Coronavirus COVID-19 Information
- Information for patients who have a scheduled test, appointment or telehealth visit
- Information for hospital visitors
- Donations: How you can help
Right now it seems like everyone is reaching for the tissues or cough drops. Cold symptoms typically have us searching the medicine cabinet for decongestants and cough medicine, but how long must you tough it out before you see a doctor?
We asked Stephanie Maryeski, MD, director of primary care for Newport County Lifespan Physician Group practices, to describe the signs that it’s time to see a physician.
“In general, most upper respiratory infections — which can include sinusitis and bronchitis—do not require antibiotics,” says Dr. Maryeski. “The vast majority are viral, and just respond to the tincture of time, with rest and fluids. However, symptoms that seem to get better and then come back should always be checked out.” In addition, she says, the following symptoms always warrant a visit to your primary care provider.
A fever is a telltale sign that you’re sick, but one that doesn’t go away after a few days of home remedies is a warning that you might have an infection that needs medical attention.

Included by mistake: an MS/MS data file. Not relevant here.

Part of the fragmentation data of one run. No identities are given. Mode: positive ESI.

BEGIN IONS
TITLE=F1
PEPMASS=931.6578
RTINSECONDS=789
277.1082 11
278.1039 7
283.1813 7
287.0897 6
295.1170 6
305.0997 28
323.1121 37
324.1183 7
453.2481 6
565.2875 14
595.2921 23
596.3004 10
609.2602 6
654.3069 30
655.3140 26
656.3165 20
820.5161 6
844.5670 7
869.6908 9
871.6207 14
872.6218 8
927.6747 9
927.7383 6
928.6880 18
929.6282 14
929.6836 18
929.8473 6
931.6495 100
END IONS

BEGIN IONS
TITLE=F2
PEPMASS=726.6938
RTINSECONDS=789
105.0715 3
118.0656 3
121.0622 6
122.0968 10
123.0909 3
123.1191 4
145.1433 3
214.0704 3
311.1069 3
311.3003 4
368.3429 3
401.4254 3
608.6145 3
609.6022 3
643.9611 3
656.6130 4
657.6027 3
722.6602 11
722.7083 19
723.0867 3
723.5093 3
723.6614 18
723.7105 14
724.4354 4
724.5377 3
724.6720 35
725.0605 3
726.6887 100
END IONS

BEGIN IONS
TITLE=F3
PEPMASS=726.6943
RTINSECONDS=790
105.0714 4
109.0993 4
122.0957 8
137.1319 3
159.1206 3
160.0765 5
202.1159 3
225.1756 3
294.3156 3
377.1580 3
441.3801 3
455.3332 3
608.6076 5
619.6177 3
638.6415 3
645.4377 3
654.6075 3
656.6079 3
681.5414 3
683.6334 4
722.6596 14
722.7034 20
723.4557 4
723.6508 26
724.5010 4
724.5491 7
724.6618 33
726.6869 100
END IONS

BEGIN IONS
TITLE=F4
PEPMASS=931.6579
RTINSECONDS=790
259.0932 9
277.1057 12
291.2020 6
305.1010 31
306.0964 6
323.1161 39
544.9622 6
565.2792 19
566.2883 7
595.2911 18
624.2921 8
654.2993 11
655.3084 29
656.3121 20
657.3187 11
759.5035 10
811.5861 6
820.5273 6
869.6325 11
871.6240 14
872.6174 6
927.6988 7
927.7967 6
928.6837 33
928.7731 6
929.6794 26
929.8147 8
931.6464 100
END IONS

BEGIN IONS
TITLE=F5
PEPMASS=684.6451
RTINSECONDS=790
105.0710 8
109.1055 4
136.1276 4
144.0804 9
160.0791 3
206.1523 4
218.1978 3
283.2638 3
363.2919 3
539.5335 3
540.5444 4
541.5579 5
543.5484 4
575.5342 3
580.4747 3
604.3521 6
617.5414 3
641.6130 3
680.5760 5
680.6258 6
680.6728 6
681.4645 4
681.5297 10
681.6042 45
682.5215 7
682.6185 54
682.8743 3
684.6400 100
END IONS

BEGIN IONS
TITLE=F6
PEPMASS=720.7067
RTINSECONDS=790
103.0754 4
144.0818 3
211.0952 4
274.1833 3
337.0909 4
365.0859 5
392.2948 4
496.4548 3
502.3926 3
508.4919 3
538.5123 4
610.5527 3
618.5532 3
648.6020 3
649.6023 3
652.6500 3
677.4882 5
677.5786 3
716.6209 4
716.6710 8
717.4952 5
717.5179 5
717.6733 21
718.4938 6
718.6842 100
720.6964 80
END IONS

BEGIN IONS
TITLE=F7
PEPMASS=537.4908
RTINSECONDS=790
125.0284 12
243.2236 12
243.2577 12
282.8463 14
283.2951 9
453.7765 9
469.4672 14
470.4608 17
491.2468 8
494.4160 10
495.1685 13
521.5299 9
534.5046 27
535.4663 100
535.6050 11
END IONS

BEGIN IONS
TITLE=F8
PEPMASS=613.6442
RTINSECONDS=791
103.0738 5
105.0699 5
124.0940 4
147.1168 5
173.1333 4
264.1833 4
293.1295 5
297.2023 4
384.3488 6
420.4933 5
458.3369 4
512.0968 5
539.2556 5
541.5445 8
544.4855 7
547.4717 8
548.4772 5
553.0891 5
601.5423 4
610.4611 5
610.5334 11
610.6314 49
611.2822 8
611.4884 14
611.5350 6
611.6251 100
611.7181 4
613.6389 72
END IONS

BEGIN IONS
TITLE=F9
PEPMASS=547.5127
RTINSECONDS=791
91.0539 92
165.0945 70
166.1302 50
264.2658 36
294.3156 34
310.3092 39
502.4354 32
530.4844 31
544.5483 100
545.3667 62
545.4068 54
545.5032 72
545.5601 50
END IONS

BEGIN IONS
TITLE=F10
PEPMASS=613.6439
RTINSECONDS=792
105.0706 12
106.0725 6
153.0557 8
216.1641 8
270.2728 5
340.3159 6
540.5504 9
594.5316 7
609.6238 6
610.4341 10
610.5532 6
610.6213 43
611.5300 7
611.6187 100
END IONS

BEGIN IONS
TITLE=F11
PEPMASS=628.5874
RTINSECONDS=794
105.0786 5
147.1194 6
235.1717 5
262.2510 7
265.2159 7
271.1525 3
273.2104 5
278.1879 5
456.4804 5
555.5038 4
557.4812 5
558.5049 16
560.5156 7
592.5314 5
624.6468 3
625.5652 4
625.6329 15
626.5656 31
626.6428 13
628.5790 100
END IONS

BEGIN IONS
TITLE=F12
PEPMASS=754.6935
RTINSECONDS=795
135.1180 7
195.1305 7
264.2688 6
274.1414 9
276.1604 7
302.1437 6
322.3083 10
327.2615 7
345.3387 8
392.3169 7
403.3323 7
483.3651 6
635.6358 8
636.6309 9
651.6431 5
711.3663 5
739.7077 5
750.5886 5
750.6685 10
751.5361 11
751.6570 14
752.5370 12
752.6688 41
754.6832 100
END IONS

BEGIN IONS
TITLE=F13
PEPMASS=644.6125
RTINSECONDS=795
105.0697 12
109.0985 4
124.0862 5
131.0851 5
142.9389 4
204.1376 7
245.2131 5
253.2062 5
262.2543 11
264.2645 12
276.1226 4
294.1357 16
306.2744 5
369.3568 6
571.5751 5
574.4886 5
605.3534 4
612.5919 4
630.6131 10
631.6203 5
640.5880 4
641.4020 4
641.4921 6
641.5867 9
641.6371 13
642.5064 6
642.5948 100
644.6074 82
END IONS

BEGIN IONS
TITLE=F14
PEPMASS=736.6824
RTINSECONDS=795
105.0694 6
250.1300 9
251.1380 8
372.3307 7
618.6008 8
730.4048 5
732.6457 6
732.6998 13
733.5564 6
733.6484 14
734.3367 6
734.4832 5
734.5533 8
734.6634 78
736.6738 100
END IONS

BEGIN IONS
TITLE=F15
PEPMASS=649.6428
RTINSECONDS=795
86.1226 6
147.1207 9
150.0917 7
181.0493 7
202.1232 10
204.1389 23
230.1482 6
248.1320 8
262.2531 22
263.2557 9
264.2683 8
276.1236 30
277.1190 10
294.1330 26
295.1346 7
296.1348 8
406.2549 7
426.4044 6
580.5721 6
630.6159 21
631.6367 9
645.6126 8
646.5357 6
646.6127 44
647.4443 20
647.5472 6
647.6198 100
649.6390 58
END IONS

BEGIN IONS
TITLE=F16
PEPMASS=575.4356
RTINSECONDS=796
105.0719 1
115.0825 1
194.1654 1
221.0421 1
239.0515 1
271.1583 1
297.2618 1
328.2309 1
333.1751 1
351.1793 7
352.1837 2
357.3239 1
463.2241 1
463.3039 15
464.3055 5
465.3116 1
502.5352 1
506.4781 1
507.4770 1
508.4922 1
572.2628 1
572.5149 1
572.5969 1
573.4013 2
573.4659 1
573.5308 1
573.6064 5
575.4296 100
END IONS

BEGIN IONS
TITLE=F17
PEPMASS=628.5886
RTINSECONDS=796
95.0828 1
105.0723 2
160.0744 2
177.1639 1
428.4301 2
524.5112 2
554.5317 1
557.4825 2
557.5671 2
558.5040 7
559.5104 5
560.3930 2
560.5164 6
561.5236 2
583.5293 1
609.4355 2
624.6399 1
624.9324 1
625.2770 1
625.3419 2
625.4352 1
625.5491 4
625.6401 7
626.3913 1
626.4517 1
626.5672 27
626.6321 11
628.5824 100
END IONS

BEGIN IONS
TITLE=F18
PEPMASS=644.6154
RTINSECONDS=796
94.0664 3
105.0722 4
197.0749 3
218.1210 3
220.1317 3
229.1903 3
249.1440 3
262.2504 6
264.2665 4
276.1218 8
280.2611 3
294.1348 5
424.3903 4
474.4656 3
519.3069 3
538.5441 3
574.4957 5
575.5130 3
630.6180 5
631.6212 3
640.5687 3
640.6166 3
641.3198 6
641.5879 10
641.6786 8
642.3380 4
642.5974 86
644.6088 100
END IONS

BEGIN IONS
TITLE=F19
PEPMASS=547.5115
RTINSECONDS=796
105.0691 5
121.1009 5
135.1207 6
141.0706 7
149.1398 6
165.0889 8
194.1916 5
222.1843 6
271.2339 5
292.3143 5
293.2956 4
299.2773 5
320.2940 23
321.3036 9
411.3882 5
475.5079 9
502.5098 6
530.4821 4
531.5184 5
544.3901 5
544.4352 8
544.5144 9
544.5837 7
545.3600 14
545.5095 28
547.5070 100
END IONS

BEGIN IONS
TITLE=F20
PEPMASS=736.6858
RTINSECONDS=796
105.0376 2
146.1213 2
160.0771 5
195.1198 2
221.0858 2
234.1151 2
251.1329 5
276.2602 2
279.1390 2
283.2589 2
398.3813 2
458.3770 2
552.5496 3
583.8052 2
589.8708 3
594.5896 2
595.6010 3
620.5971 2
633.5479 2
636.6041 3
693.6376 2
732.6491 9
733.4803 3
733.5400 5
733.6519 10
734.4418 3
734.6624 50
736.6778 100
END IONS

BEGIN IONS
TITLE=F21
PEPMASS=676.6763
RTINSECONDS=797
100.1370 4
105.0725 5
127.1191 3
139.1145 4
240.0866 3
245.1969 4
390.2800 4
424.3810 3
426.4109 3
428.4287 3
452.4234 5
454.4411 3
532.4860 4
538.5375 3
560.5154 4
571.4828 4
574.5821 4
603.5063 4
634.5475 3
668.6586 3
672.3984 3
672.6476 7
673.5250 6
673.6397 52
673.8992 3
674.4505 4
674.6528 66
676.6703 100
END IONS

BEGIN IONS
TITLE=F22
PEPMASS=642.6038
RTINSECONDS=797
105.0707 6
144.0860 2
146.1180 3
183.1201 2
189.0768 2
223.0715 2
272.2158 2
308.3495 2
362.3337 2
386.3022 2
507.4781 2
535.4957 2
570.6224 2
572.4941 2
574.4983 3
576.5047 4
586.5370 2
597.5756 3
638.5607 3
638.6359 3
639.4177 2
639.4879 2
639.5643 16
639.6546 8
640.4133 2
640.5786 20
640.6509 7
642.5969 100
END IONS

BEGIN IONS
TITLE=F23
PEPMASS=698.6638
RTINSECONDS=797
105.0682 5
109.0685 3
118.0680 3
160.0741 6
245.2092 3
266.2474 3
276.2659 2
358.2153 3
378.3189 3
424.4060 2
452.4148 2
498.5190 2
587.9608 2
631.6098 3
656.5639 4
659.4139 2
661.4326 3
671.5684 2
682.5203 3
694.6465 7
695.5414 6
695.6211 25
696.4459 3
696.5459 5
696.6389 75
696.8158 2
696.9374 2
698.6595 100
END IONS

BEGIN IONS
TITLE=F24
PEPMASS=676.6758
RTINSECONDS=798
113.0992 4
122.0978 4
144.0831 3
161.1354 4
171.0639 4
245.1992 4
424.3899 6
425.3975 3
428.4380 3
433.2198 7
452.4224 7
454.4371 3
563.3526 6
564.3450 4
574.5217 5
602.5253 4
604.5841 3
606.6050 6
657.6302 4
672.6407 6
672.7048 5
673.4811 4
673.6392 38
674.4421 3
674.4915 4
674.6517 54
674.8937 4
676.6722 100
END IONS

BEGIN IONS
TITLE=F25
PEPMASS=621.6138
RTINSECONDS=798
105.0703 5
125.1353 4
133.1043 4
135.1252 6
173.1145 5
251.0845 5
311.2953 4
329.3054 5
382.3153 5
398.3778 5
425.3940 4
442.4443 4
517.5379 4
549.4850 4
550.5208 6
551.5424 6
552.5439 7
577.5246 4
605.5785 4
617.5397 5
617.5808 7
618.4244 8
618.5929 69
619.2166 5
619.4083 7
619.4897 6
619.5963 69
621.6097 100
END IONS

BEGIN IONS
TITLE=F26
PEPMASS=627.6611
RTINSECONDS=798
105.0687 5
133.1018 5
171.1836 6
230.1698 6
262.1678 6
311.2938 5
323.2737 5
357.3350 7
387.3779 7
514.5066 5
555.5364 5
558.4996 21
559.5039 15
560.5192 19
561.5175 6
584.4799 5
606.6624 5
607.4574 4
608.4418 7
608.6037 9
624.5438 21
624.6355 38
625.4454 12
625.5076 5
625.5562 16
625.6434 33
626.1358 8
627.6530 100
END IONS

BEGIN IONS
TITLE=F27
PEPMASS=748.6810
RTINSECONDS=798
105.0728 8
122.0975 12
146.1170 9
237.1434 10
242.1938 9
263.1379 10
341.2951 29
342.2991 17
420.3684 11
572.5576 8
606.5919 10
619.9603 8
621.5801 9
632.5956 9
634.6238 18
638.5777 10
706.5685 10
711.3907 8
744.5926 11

A cold or flu may be tough on your nose and throat, but it shouldn’t cause difficulty breathing or chest pain. These symptoms suggest asthma or pneumonia, and merit a physician’s evaluation.
Colds often come with a sore throat, but painful swallowing can mean that something more serious is going on, such as strep throat or another infection. These must be diagnosed and treated by a doctor.
Cold, flu and allergies block your nose and can lead to a sinus infection. If your over-the-counter cold medicine isn’t working, see your doctor.
Fluids are essential to cold and flu recovery. If you’re having trouble eating and drinking without vomiting, you need to visit your physician. You may need an IV drip to give your body the fluids it needs.
Letting flu-like symptoms go untreated can lead to complications such as pneumonia, sinus infections, and ear infections. Your chances of getting the flu are a lot lower if you get vaccinated against the flu. You can get your flu shot with your primary care provider or at most pharmacies.
The Lifespan Blog Team is working to provide you with timely and pertinent information that will help keep you and your family happy and healthy.